Interview with Artist-in-Residence Tatiana Sukhareva
Tatiana Sukhareva is Artist-in-Residence at MQ from January to March 2023 in cooperation with the BMEIA.
Tatiana Sukhareva is a contemporary artist who lived and worked in Moscow until May 2022. In her recent works she is exploring themes of biopolitics, power relations and the influence of manipulation on public consciousness. Her personal synesthetic experience of grapheme-color synesthesia is also an important part of her practice.
Tatiana, what projects have you been dedicating your time to in Vienna?
I have been working on a video essay as part of my larger project, "Inhuman Design," which I started in 2019. These works delve into the manipulations of human consciousness, investigating how power relations cause mutations that impact entire generations. This process results in the modeling of both biological and social bodies, hence the name "Inhuman Design."
In this video essay, I examine how media can become an extension of one's body. I've titled the essay "Bicameral Mind." Bicameral mentality is a hypothesis in psychology and neuroscience which argues that the human mind 3000 years ago operated in a state in which cognitive functions were divided between one part of the brain which appears to be "speaking", and a second part which listens and obeys. I refer to the concept and use it as a metaphor.
I illustrated it with a situation from my childhood home, where a radio constantly broadcasted only one state station “Radio of Russia”. It was challenging to turn off due to my parents' disapproval and its position high up, right under the ceiling. The broadcast began at 6 am and continued until midnight, making the radio not only the single constant source of information but also the dictator of biorhythms and a kind of extension of one's body. This situation persists in the house where I was born, but I no longer live there. In my studies, I researched various manipulation techniques, one of which is repetition, often used in propaganda. My experiences taught me that this repetition leads to the earworm effect, which persists even after leaving the house. This creates a metaphor of a bicameral mind where a voice tells you what to do. In my work, I also reference Richard Dawkins' concept of the selfish meme: "When you plant a fertile meme in my mind, you literally parasitize my brain, turning it into a vehicle for the meme's propagation, just as a virus may parasitize the genetic mechanism of a host cell."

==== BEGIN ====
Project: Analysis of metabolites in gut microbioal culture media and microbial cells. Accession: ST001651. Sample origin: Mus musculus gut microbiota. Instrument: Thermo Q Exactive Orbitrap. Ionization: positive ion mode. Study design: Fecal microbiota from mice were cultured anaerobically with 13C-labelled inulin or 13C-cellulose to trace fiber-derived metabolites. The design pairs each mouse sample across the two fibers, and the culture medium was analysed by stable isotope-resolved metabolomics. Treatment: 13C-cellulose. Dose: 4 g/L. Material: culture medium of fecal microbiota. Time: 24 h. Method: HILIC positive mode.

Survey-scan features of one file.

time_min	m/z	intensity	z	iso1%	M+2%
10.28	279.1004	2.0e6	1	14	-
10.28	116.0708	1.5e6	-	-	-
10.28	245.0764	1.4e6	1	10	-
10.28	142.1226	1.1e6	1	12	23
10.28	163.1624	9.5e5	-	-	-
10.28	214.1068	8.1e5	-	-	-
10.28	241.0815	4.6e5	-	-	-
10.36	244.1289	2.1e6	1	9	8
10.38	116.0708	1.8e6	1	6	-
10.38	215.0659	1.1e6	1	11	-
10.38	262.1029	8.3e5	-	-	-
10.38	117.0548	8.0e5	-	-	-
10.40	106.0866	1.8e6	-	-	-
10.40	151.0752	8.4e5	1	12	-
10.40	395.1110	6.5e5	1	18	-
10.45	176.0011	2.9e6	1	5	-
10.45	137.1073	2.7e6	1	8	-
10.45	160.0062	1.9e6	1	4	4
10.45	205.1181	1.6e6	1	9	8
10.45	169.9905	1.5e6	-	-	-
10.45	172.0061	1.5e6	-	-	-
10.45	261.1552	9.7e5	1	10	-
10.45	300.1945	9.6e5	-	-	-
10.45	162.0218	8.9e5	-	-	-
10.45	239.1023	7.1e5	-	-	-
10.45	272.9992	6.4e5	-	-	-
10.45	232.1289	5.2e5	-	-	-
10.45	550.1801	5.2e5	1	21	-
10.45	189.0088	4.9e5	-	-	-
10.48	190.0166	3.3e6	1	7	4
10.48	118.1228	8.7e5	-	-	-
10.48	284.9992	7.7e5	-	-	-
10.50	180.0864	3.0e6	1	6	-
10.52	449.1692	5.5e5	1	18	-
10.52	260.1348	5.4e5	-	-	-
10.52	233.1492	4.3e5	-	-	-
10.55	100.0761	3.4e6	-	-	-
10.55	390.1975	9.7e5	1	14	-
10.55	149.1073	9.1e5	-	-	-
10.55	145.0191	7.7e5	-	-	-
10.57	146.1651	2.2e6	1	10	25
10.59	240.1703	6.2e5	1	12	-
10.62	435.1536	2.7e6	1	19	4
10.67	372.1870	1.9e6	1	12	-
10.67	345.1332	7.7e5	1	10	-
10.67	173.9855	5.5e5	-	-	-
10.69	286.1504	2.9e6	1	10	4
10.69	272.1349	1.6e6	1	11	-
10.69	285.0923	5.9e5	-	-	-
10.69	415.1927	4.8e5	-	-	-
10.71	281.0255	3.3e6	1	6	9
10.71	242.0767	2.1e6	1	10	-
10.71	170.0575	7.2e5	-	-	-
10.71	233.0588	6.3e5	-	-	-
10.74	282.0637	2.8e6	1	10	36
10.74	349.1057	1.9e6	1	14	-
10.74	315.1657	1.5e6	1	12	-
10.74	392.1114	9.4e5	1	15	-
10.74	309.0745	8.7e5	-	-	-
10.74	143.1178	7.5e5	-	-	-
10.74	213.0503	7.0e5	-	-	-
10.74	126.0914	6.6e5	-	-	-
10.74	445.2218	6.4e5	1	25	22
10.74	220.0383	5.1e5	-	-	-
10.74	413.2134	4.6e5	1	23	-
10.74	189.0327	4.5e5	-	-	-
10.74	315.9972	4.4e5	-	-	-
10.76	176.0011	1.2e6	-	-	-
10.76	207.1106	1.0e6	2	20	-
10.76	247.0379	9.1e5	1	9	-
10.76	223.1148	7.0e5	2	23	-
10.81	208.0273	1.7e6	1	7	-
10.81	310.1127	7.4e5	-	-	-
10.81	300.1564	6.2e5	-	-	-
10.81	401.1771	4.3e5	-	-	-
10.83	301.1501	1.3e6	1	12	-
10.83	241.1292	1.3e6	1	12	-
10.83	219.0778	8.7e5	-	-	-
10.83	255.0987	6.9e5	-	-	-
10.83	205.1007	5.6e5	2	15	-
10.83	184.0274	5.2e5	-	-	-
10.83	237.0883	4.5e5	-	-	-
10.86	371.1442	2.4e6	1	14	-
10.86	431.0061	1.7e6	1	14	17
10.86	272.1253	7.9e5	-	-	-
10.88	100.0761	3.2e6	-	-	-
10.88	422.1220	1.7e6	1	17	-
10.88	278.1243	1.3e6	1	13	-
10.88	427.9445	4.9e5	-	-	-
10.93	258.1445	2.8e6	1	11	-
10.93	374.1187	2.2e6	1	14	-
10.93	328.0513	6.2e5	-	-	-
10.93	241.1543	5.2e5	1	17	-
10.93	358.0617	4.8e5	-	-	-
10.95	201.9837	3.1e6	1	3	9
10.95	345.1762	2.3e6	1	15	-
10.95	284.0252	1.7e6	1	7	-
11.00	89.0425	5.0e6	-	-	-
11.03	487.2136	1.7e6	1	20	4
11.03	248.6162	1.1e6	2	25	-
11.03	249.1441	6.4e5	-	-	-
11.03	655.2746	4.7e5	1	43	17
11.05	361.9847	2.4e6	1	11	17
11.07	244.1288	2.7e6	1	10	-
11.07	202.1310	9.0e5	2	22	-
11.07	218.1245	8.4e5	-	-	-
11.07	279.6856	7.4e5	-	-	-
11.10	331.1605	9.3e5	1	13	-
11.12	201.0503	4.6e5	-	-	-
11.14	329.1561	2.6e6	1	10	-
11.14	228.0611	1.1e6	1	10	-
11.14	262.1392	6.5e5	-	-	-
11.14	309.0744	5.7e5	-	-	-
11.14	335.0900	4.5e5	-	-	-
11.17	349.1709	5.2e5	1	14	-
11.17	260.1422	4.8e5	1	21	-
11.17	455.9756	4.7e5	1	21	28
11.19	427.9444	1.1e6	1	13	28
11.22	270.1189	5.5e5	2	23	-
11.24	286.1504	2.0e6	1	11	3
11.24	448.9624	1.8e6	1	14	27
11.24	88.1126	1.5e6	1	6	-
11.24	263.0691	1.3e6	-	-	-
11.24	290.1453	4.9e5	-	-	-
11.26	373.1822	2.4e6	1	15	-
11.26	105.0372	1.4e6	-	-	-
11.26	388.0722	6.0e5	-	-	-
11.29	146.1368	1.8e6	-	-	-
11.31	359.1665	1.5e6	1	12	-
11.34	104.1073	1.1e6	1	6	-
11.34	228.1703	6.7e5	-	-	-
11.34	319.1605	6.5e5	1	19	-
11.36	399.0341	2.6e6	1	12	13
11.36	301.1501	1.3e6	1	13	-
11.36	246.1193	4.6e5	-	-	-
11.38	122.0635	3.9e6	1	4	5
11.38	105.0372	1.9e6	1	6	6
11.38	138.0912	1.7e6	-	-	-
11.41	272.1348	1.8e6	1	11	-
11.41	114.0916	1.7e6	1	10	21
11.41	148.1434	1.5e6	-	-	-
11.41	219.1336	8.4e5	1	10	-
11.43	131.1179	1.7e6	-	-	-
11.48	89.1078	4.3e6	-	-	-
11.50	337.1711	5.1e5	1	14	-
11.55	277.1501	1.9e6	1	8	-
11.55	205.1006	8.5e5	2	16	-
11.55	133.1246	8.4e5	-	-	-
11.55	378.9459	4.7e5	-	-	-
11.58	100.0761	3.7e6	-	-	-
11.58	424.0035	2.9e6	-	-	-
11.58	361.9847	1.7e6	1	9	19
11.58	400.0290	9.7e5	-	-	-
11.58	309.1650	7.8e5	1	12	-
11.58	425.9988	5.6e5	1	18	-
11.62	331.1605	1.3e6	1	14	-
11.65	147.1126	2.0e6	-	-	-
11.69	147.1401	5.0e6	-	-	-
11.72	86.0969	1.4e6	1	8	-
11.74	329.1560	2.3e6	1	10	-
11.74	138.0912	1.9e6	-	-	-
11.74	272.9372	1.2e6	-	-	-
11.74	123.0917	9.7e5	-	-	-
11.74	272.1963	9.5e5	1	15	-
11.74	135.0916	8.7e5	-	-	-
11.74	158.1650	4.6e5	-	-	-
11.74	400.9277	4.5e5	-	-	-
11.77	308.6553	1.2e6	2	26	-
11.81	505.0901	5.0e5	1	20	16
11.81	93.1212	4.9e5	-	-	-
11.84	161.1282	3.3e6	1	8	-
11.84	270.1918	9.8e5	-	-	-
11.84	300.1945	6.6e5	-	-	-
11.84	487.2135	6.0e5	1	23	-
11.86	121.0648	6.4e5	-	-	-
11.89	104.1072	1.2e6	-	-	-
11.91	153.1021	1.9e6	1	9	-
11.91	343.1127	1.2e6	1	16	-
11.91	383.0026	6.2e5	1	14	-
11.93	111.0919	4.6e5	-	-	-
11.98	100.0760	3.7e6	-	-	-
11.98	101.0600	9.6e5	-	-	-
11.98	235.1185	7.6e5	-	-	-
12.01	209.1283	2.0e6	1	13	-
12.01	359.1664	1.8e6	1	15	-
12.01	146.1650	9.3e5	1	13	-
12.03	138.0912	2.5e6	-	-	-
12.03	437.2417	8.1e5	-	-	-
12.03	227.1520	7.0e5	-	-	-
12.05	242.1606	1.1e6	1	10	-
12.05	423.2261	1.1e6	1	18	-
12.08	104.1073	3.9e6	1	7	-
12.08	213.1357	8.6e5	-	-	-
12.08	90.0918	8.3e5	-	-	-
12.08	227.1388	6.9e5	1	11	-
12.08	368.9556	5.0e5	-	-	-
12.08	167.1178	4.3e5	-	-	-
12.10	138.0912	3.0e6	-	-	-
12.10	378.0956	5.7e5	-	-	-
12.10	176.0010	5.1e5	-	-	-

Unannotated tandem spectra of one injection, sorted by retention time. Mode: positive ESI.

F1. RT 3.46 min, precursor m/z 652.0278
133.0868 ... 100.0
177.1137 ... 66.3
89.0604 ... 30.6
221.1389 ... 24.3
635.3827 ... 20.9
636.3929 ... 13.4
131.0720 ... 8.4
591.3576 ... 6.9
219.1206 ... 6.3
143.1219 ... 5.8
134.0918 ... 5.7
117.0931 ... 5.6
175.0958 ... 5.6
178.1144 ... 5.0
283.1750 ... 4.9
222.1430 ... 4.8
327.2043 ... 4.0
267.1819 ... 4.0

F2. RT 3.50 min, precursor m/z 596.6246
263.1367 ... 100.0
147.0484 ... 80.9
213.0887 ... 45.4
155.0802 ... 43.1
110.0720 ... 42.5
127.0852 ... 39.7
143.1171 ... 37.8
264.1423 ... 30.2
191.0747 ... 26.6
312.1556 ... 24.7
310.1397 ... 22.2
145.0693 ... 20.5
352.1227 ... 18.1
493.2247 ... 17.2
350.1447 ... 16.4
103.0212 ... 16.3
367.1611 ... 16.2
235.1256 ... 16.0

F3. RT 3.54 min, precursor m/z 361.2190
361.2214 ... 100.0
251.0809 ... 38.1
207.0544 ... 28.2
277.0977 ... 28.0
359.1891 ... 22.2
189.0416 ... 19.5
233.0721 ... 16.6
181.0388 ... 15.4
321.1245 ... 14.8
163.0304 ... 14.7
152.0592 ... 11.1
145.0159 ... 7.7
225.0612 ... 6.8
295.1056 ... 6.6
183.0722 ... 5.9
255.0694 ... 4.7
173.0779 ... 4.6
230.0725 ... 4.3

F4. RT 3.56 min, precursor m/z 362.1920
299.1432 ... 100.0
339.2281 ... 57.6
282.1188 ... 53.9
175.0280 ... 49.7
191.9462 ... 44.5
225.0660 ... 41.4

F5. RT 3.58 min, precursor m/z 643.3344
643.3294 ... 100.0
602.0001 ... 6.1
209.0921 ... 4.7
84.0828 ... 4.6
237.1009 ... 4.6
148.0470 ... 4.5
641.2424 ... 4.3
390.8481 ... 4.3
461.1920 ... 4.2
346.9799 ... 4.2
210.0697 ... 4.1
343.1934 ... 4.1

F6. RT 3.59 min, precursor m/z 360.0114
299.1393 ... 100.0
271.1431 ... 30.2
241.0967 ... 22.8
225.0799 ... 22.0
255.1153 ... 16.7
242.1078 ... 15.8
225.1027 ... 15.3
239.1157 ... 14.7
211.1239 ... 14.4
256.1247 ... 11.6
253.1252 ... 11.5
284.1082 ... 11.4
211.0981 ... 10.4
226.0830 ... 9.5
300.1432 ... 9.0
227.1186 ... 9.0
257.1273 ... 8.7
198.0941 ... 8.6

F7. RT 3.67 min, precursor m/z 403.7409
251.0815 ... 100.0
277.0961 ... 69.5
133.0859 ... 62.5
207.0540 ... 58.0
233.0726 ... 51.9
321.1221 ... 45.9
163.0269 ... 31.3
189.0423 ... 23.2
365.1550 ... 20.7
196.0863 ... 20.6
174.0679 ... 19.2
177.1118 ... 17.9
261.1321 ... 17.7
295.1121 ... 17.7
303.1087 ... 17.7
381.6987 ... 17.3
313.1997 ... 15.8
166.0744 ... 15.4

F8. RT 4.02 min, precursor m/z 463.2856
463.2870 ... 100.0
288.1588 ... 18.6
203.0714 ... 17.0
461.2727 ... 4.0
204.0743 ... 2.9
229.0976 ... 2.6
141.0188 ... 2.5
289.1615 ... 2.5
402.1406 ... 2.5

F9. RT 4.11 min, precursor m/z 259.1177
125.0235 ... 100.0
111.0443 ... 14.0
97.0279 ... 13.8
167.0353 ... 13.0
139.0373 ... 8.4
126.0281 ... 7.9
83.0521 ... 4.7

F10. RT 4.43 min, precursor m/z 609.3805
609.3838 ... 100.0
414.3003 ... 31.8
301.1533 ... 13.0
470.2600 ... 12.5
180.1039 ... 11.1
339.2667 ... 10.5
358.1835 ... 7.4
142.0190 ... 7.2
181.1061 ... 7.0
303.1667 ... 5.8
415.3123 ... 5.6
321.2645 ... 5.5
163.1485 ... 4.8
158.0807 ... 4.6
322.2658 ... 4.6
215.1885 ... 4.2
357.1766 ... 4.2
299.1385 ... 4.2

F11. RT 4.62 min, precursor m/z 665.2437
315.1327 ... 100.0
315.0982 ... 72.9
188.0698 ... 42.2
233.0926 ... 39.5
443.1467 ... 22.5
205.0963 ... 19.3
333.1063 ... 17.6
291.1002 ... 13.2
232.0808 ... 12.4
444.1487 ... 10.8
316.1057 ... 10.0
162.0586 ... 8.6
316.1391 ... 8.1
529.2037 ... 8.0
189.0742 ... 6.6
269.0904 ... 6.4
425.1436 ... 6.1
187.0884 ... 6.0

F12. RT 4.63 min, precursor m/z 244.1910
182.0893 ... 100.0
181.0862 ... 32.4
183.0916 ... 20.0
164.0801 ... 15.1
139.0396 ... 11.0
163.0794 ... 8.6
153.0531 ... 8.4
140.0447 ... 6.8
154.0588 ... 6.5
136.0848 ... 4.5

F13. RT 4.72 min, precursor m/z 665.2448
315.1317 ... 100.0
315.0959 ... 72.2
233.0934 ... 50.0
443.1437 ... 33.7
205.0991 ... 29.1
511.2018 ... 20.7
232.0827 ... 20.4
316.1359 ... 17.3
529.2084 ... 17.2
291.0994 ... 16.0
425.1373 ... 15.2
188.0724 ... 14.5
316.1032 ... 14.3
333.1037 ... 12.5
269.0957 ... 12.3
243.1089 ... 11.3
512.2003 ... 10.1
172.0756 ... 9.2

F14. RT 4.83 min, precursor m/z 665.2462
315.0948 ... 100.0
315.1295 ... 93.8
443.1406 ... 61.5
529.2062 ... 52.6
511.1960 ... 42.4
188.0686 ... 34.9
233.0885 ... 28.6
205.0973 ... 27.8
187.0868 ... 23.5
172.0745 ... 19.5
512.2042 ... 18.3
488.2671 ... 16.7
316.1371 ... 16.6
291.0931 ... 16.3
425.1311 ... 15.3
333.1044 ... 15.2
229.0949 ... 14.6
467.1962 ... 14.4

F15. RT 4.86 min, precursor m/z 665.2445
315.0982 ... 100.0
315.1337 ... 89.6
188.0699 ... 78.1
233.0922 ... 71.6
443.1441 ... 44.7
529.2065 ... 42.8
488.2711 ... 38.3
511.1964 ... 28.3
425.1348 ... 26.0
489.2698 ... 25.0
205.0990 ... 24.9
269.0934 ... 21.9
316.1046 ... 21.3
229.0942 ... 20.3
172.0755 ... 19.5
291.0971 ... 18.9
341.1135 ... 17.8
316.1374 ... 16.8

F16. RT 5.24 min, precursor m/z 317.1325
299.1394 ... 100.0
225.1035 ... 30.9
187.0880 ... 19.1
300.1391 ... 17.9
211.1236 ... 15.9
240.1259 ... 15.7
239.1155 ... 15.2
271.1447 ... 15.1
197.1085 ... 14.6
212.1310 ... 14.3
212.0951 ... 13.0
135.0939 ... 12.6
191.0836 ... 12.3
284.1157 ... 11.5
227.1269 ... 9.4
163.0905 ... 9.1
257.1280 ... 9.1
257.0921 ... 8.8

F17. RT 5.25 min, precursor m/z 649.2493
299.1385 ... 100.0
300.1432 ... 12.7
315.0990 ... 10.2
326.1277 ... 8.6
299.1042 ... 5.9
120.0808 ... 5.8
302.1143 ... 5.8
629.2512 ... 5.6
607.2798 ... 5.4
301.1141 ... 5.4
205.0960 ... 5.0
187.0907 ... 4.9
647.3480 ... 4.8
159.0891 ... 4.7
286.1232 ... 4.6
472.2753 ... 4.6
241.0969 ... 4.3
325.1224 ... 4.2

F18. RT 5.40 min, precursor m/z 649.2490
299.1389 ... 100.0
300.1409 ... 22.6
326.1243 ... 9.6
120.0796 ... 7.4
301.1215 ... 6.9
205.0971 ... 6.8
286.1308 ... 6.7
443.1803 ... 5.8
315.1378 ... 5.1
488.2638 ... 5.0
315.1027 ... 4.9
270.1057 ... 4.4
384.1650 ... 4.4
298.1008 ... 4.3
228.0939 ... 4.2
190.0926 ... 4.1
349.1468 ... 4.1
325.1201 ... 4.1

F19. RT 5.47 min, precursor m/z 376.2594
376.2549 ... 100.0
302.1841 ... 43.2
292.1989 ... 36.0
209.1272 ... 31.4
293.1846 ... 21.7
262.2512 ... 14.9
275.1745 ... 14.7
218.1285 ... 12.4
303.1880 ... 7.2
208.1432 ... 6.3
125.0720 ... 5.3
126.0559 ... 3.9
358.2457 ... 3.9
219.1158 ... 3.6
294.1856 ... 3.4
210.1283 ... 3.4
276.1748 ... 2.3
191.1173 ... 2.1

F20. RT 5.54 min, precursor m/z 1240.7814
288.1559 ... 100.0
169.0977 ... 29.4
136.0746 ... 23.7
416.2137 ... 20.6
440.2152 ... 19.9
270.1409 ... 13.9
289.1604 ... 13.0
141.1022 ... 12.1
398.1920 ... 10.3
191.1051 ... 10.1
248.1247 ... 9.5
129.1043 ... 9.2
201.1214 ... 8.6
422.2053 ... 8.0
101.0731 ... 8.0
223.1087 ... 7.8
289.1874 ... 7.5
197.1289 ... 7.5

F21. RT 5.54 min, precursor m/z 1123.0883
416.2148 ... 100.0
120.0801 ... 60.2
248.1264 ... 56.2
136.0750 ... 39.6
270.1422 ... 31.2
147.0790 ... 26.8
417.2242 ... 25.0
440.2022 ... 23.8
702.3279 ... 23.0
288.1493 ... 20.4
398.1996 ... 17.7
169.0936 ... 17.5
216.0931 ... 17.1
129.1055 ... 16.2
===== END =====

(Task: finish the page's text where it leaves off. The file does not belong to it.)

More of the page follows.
What I do in the “Inhuman design” project, I call rivers-engineering the system - deconstructing its components to better understand how it works and its mechanics. I identify and analyze the prerequisites and manipulations that led to the current situation. Currently, I'm editing scenes for the video essay. Given that I cannot return to Russia, I am using reconstruction techniques such as 3D animation and video collage, as well as Google Maps. In the beginning of the essay, I reconstructed my journey from Smolensk, my birthplace, from the railway station to my childhood home using Google Maps street view. In fact, this is now my only way to “return home”.
Among other projects, you mentioned an interesting collaboration with Olga Ramanava?
Yes, it was a collaboration. Olga Ramanava is a writer and researcher from Belarus. The outcome of our project was a performative dialogue. We juxtaposed Russian and Belarusian contexts to analyze "What happens to your personality when you find yourself in the face of violence and dictatorship?" The project was based on several free-writing sessions. We worked every day for a week using this method, writing and then asking each other questions. It was a kind of work with our subconsciousness. For me, these sessions turned out to be more powerful than going to a therapist. All the pain and unspoken emotions that had turned into psychosomatics began to come out. I was crying. It produced surprising results for both me and Olga.
You left Russia in May 2022 because of your anti-war performance in Moscow. Did you come to Austria directly?
I came by train from Italy because I visited the Venice Biennale. I was supposed to be in Vienna for 1-2 weeks; I didn't know I would stay here longer. Later, I took part in an exhibition in Vienna in July. I left the EU at the end of July as my visa expired. I came back in January to this residence for three months; MuseumsQuartier and the Austrian Foreign Ministry invited me.
Now you are in Vienna. Have you connected to the Russian art scene in Vienna at all? Is it active?
Actually, yes. I know people from different places or institutions that are from Russia.
Have you been able to connect with artists in AT? Have you met interesting Austrian artists?
Vienna is a very hospitable place, and yes, there are many inspiring artists here. I feel safe and cozy here. Now, I feel that Vienna is a really good place to recharge your batteries and find the strength to resist. When you leave Russia, finally, you can speak up again. You can engage in digital partisan activities. It is very important to feel safe and to have a community and good people around you.